Marine Resources Indicator
Marine Resources indicators track changes in marine animal populations. They show how changes in a species’ biomass and population are linked to changes in other factors, including interactions with other species. The indicator also shows shifts in the range of economically important species, such as American lobster. But its limitations are that it only tracks changes in a relatively small area of the globe.
These indicators are based on information gathered by the National Marine Fisheries Service and other agencies. They help determine the condition of marine species and their vulnerability to human impacts. However, because they rely on voluntary reporting by countries, they are widely recognized as incomplete and downwardly biased. The data collected by fisheries agencies is not complete, and many of the components of catch are not reported. In addition, the data is based on incomplete records, and zero-sum catches are sometimes used to account for missing or ambiguous data.
The indicators are scored using a set of criteria. These criteria allow for a consistent way to evaluate individual indicators and compare them against each other in the context of a program’s objectives. These criteria are summarized in Table 3 and are based on recommendations from previous indicator reports. The criterion scores are then multiplied by a weight that accounts for each criterion. Once these scores are summed up, they represent the overall score of an ecosystem assessment.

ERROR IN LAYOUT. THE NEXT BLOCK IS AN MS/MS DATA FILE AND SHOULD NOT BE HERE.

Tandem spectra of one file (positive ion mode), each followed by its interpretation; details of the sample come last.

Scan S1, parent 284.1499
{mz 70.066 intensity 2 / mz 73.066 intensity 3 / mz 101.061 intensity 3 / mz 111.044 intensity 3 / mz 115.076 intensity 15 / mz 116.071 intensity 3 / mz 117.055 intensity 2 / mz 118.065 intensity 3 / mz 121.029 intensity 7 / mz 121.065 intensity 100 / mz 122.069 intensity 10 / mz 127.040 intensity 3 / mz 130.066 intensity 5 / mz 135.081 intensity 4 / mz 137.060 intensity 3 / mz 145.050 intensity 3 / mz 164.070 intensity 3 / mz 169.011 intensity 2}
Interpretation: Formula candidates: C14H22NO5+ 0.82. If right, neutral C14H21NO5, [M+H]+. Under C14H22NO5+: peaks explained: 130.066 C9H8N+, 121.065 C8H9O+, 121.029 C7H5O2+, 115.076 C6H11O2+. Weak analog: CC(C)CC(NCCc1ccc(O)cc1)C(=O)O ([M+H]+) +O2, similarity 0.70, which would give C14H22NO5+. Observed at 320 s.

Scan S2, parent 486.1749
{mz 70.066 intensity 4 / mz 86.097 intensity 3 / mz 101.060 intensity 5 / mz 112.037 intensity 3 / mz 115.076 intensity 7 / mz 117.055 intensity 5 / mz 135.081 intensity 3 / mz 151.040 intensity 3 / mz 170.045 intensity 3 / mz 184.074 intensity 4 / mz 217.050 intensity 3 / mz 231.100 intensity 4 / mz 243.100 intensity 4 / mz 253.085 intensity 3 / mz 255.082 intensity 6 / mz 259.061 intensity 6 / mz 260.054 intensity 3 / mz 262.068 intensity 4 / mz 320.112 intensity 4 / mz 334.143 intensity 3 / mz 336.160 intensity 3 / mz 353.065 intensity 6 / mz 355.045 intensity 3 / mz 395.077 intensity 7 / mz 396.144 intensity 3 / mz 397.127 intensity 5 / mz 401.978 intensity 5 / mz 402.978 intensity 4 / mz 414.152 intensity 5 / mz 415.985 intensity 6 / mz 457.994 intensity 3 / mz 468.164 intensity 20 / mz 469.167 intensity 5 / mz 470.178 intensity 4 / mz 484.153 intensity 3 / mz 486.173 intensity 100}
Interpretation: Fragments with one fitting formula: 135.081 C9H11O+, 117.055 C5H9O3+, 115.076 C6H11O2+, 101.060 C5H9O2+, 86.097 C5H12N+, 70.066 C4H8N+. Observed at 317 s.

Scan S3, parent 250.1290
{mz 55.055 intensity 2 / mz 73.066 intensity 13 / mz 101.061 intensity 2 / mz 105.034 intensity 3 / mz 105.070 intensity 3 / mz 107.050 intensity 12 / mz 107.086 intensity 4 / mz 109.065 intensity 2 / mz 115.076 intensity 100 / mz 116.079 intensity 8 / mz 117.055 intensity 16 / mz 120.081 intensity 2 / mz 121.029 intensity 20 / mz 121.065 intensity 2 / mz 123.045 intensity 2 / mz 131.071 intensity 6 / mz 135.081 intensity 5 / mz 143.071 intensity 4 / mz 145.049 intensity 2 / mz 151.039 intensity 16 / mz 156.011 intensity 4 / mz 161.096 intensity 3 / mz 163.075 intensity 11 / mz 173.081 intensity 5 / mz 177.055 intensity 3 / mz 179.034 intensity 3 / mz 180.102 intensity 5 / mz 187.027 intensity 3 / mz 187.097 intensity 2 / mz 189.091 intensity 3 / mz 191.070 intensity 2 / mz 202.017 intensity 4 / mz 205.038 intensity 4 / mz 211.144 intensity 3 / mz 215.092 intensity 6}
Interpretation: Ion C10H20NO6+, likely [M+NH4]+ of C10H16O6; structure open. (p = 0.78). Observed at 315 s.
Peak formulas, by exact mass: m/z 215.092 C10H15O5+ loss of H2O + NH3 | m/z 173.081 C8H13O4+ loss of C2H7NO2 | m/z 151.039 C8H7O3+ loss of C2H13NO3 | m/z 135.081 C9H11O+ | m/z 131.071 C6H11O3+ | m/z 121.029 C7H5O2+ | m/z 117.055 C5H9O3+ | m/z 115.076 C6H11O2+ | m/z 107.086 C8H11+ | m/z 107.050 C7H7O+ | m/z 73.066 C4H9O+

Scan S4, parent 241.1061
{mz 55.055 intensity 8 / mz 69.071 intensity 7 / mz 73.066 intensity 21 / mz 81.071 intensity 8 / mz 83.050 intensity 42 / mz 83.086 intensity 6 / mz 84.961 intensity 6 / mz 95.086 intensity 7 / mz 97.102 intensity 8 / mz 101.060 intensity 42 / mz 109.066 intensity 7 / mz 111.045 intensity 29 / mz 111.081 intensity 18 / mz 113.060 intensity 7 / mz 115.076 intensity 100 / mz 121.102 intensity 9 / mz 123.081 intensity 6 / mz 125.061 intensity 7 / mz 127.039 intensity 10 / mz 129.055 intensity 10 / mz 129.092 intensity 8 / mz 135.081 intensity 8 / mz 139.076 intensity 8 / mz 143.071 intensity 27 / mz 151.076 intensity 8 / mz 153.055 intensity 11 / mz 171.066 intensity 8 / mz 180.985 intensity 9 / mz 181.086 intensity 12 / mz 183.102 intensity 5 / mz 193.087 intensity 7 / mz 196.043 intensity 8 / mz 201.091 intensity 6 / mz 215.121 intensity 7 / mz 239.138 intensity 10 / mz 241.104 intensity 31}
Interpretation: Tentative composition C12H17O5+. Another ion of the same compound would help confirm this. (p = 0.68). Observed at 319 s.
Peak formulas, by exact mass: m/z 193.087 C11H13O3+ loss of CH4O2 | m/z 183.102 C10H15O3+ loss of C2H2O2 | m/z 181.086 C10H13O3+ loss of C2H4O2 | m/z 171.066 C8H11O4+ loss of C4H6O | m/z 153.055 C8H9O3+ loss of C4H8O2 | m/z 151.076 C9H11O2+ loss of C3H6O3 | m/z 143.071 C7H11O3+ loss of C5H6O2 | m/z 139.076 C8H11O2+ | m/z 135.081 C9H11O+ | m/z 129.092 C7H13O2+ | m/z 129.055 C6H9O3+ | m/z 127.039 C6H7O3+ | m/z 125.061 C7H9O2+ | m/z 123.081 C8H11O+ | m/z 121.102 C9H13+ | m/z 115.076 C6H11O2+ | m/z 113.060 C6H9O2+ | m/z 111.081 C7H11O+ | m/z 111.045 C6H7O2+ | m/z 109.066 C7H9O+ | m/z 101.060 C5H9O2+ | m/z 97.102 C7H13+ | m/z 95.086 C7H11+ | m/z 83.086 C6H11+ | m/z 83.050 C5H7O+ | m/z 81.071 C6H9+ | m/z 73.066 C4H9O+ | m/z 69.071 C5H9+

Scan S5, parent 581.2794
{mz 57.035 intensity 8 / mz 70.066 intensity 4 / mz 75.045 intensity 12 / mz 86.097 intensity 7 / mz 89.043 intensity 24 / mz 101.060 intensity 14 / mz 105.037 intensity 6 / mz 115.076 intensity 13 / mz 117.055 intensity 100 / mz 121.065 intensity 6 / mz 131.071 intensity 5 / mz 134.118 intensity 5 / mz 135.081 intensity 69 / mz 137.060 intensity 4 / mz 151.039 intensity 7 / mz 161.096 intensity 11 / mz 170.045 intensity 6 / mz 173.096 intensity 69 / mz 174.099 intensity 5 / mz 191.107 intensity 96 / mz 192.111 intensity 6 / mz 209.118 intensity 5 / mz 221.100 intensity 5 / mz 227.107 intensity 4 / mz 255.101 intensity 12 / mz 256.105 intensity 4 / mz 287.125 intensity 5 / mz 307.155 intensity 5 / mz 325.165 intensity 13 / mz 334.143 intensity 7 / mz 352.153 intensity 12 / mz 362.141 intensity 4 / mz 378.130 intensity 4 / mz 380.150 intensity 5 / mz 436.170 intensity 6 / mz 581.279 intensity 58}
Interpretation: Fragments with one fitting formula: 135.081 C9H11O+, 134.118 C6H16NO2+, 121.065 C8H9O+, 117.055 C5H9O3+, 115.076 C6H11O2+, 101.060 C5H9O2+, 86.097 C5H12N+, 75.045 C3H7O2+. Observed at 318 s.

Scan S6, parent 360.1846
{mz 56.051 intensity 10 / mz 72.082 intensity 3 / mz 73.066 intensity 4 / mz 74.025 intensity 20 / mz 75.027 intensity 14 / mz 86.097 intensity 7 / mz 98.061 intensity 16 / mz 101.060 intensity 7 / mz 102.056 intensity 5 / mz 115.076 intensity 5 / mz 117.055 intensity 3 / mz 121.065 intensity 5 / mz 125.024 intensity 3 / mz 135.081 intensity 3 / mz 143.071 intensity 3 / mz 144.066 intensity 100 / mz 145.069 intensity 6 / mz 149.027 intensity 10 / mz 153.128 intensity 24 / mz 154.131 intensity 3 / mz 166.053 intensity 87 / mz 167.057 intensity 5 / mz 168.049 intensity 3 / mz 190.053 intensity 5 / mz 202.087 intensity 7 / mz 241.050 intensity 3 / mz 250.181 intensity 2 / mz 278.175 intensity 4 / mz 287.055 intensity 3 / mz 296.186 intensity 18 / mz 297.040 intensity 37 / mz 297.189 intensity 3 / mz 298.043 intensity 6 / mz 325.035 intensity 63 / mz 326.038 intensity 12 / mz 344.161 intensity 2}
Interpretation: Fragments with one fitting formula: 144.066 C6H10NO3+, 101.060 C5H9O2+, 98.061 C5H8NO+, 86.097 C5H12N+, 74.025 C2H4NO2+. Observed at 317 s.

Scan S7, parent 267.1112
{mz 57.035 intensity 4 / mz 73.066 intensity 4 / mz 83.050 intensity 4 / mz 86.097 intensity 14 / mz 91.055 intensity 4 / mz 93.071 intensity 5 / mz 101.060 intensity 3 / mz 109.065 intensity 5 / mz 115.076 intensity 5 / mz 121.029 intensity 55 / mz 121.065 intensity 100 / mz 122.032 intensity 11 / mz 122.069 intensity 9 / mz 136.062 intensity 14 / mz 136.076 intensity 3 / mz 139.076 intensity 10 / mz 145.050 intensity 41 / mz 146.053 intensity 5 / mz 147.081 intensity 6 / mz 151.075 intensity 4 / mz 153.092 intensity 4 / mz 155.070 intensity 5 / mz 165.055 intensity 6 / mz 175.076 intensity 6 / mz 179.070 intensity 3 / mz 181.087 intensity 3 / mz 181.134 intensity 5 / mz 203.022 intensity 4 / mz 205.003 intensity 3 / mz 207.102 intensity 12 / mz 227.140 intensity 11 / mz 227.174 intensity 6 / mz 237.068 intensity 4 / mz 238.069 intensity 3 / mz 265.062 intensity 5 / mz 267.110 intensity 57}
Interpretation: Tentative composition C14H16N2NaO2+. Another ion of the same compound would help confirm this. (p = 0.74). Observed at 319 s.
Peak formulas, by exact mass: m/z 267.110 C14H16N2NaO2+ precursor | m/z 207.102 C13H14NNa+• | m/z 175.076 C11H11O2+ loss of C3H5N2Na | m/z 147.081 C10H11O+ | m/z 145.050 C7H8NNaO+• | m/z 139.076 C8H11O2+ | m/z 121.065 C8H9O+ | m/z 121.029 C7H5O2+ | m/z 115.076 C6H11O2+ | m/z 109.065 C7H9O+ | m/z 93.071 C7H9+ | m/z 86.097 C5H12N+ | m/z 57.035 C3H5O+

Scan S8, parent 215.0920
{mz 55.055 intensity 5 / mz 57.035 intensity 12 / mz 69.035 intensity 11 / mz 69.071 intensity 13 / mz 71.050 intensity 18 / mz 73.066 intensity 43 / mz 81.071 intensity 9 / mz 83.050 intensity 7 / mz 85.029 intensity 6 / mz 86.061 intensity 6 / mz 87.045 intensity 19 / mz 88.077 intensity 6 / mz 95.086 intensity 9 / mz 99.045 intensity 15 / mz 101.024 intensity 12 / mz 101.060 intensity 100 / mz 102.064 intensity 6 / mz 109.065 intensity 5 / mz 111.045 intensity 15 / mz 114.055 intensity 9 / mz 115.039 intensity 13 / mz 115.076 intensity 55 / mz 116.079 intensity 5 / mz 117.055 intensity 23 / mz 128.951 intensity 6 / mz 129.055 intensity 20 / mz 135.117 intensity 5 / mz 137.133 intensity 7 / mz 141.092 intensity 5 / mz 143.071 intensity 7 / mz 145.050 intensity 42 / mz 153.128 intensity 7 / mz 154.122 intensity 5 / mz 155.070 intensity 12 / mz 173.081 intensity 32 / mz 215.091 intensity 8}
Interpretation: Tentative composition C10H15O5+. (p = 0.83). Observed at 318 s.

Marine ecosystems provide many services to millions of people around the world. However, they are also facing increasingly complex challenges. Therefore, it is vital to monitor trends and issues in these ecosystems. This is where the NOAA ecosystem indicators come in. Ecosystem indicators are quantitative measurements of the health of key components of an ecosystem. NOAA’s Ecosystem Indicators are designed to help managers understand the state of ecosystems and identify any underlying issues.